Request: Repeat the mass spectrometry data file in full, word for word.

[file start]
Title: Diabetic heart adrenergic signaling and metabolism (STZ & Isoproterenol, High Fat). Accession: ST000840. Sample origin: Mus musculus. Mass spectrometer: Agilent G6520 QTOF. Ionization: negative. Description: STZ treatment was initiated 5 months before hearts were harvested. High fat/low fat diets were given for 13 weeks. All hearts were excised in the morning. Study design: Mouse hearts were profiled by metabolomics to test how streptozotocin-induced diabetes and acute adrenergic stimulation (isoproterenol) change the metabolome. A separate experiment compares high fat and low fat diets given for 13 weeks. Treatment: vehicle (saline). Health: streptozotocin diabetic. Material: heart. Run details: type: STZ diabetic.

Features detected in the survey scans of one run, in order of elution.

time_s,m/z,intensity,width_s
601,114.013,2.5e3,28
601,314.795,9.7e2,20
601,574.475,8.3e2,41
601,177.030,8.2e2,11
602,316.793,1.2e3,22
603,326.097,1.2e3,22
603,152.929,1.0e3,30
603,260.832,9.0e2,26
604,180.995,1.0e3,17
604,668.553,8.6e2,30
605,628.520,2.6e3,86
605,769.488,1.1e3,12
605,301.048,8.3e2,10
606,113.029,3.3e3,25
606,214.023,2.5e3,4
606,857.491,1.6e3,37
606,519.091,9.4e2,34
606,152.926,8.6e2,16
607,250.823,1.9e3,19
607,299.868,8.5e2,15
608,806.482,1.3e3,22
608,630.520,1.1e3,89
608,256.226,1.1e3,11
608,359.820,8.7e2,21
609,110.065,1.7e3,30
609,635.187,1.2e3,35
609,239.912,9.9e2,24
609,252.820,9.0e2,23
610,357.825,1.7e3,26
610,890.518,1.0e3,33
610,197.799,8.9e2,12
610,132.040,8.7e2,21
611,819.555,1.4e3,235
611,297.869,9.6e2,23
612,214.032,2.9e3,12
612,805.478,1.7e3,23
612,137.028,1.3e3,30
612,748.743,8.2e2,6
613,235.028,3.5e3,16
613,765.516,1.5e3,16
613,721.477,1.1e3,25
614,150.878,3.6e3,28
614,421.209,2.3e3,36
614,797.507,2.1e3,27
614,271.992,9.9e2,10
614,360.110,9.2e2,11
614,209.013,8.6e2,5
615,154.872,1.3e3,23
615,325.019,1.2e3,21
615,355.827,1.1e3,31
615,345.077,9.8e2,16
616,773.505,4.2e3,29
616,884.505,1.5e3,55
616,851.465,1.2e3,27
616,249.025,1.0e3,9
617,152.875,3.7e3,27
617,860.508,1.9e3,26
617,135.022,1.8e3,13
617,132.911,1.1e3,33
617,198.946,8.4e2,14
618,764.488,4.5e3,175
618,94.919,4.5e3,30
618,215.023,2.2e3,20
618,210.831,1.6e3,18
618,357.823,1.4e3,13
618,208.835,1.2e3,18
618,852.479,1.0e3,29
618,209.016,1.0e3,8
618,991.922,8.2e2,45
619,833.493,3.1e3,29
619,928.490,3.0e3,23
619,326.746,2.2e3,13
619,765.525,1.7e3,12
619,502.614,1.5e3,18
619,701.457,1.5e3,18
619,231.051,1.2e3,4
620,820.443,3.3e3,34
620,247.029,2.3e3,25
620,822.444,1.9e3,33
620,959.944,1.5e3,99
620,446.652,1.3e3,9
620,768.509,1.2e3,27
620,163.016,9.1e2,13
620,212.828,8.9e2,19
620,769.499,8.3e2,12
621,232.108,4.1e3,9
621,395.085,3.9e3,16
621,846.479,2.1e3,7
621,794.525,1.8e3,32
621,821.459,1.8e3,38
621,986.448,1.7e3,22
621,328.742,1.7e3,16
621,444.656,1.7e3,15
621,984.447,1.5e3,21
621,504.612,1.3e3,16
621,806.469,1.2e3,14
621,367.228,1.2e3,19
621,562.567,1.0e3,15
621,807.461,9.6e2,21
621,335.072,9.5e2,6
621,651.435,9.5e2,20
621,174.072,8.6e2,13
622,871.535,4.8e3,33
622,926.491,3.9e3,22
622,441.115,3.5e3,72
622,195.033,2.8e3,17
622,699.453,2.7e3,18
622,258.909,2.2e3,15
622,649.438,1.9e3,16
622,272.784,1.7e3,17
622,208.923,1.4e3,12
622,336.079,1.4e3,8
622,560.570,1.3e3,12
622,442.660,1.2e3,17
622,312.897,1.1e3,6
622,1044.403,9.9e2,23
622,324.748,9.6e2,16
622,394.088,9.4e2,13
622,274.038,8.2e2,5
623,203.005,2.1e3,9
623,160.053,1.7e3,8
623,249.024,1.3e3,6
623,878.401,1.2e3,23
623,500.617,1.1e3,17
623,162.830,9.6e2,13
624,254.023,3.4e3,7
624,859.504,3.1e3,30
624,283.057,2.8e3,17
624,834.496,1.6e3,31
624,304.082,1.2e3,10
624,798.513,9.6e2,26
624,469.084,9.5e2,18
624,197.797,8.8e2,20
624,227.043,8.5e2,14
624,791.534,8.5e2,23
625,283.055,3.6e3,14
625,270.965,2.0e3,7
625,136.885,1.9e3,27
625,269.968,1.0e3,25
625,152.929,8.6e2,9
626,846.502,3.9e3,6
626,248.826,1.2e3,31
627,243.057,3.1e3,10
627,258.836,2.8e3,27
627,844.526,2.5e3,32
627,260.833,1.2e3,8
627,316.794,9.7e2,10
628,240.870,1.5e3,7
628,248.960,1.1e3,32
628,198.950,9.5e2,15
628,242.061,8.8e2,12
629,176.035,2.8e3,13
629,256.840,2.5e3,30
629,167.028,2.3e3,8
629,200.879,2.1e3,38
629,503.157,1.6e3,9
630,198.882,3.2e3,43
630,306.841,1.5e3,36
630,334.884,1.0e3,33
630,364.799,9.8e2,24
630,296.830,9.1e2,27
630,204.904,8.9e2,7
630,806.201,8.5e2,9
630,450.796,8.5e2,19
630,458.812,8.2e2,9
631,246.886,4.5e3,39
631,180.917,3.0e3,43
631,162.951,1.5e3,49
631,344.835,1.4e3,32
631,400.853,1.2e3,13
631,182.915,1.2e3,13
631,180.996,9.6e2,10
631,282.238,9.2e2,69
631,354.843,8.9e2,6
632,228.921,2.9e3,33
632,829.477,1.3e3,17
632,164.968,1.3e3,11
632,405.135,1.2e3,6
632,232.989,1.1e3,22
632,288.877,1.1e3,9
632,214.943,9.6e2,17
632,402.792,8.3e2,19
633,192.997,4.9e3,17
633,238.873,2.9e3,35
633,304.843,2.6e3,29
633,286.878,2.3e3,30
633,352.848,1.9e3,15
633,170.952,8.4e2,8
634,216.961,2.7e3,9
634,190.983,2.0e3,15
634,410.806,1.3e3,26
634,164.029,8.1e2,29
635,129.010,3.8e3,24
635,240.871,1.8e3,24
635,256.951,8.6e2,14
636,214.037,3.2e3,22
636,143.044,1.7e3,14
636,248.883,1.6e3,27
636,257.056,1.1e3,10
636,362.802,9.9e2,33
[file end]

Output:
Title: Diabetic heart adrenergic signaling and metabolism (STZ & Isoproterenol, High Fat). Accession: ST000840. Sample origin: Mus musculus. Mass spectrometer: Agilent G6520 QTOF. Ionization: negative. Description: STZ treatment was initiated 5 months before hearts were harvested. High fat/low fat diets were given for 13 weeks. All hearts were excised in the morning. Study design: Mouse hearts were profiled by metabolomics to test how streptozotocin-induced diabetes and acute adrenergic stimulation (isoproterenol) change the metabolome. A separate experiment compares high fat and low fat diets given for 13 weeks. Treatment: vehicle (saline). Health: streptozotocin diabetic. Material: heart. Run details: type: STZ diabetic.

Features detected in the survey scans of one run, in order of elution.

time_s,m/z,intensity,width_s
601,114.013,2.5e3,28
601,314.795,9.7e2,20
601,574.475,8.3e2,41
601,177.030,8.2e2,11
602,316.793,1.2e3,22
603,326.097,1.2e3,22
603,152.929,1.0e3,30
603,260.832,9.0e2,26
604,180.995,1.0e3,17
604,668.553,8.6e2,30
605,628.520,2.6e3,86
605,769.488,1.1e3,12
605,301.048,8.3e2,10
606,113.029,3.3e3,25
606,214.023,2.5e3,4
606,857.491,1.6e3,37
606,519.091,9.4e2,34
606,152.926,8.6e2,16
607,250.823,1.9e3,19
607,299.868,8.5e2,15
608,806.482,1.3e3,22
608,630.520,1.1e3,89
608,256.226,1.1e3,11
608,359.820,8.7e2,21
609,110.065,1.7e3,30
609,635.187,1.2e3,35
609,239.912,9.9e2,24
609,252.820,9.0e2,23
610,357.825,1.7e3,26
610,890.518,1.0e3,33
610,197.799,8.9e2,12
610,132.040,8.7e2,21
611,819.555,1.4e3,235
611,297.869,9.6e2,23
612,214.032,2.9e3,12
612,805.478,1.7e3,23
612,137.028,1.3e3,30
612,748.743,8.2e2,6
613,235.028,3.5e3,16
613,765.516,1.5e3,16
613,721.477,1.1e3,25
614,150.878,3.6e3,28
614,421.209,2.3e3,36
614,797.507,2.1e3,27
614,271.992,9.9e2,10
614,360.110,9.2e2,11
614,209.013,8.6e2,5
615,154.872,1.3e3,23
615,325.019,1.2e3,21
615,355.827,1.1e3,31
615,345.077,9.8e2,16
616,773.505,4.2e3,29
616,884.505,1.5e3,55
616,851.465,1.2e3,27
616,249.025,1.0e3,9
617,152.875,3.7e3,27
617,860.508,1.9e3,26
617,135.022,1.8e3,13
617,132.911,1.1e3,33
617,198.946,8.4e2,14
618,764.488,4.5e3,175
618,94.919,4.5e3,30
618,215.023,2.2e3,20
618,210.831,1.6e3,18
618,357.823,1.4e3,13
618,208.835,1.2e3,18
618,852.479,1.0e3,29
618,209.016,1.0e3,8
618,991.922,8.2e2,45
619,833.493,3.1e3,29
619,928.490,3.0e3,23
619,326.746,2.2e3,13
619,765.525,1.7e3,12
619,502.614,1.5e3,18
619,701.457,1.5e3,18
619,231.051,1.2e3,4
620,820.443,3.3e3,34
620,247.029,2.3e3,25
620,822.444,1.9e3,33
620,959.944,1.5e3,99
620,446.652,1.3e3,9
620,768.509,1.2e3,27
620,163.016,9.1e2,13
620,212.828,8.9e2,19
620,769.499,8.3e2,12
621,232.108,4.1e3,9
621,395.085,3.9e3,16
621,846.479,2.1e3,7
621,794.525,1.8e3,32
621,821.459,1.8e3,38
621,986.448,1.7e3,22
621,328.742,1.7e3,16
621,444.656,1.7e3,15
621,984.447,1.5e3,21
621,504.612,1.3e3,16
621,806.469,1.2e3,14
621,367.228,1.2e3,19
621,562.567,1.0e3,15
621,807.461,9.6e2,21
621,335.072,9.5e2,6
621,651.435,9.5e2,20
621,174.072,8.6e2,13
622,871.535,4.8e3,33
622,926.491,3.9e3,22
622,441.115,3.5e3,72
622,195.033,2.8e3,17
622,699.453,2.7e3,18
622,258.909,2.2e3,15
622,649.438,1.9e3,16
622,272.784,1.7e3,17
622,208.923,1.4e3,12
622,336.079,1.4e3,8
622,560.570,1.3e3,12
622,442.660,1.2e3,17
622,312.897,1.1e3,6
622,1044.403,9.9e2,23
622,324.748,9.6e2,16
622,394.088,9.4e2,13
622,274.038,8.2e2,5
623,203.005,2.1e3,9
623,160.053,1.7e3,8
623,249.024,1.3e3,6
623,878.401,1.2e3,23
623,500.617,1.1e3,17
623,162.830,9.6e2,13
624,254.023,3.4e3,7
624,859.504,3.1e3,30
624,283.057,2.8e3,17
624,834.496,1.6e3,31
624,304.082,1.2e3,10
624,798.513,9.6e2,26
624,469.084,9.5e2,18
624,197.797,8.8e2,20
624,227.043,8.5e2,14
624,791.534,8.5e2,23
625,283.055,3.6e3,14
625,270.965,2.0e3,7
625,136.885,1.9e3,27
625,269.968,1.0e3,25
625,152.929,8.6e2,9
626,846.502,3.9e3,6
626,248.826,1.2e3,31
627,243.057,3.1e3,10
627,258.836,2.8e3,27
627,844.526,2.5e3,32
627,260.833,1.2e3,8
627,316.794,9.7e2,10
628,240.870,1.5e3,7
628,248.960,1.1e3,32
628,198.950,9.5e2,15
628,242.061,8.8e2,12
629,176.035,2.8e3,13
629,256.840,2.5e3,30
629,167.028,2.3e3,8
629,200.879,2.1e3,38
629,503.157,1.6e3,9
630,198.882,3.2e3,43
630,306.841,1.5e3,36
630,334.884,1.0e3,33
630,364.799,9.8e2,24
630,296.830,9.1e2,27
630,204.904,8.9e2,7
630,806.201,8.5e2,9
630,450.796,8.5e2,19
630,458.812,8.2e2,9
631,246.886,4.5e3,39
631,180.917,3.0e3,43
631,162.951,1.5e3,49
631,344.835,1.4e3,32
631,400.853,1.2e3,13
631,182.915,1.2e3,13
631,180.996,9.6e2,10
631,282.238,9.2e2,69
631,354.843,8.9e2,6
632,228.921,2.9e3,33
632,829.477,1.3e3,17
632,164.968,1.3e3,11
632,405.135,1.2e3,6
632,232.989,1.1e3,22
632,288.877,1.1e3,9
632,214.943,9.6e2,17
632,402.792,8.3e2,19
633,192.997,4.9e3,17
633,238.873,2.9e3,35
633,304.843,2.6e3,29
633,286.878,2.3e3,30
633,352.848,1.9e3,15
633,170.952,8.4e2,8
634,216.961,2.7e3,9
634,190.983,2.0e3,15
634,410.806,1.3e3,26
634,164.029,8.1e2,29
635,129.010,3.8e3,24
635,240.871,1.8e3,24
635,256.951,8.6e2,14
636,214.037,3.2e3,22
636,143.044,1.7e3,14
636,248.883,1.6e3,27
636,257.056,1.1e3,10
636,362.802,9.9e2,33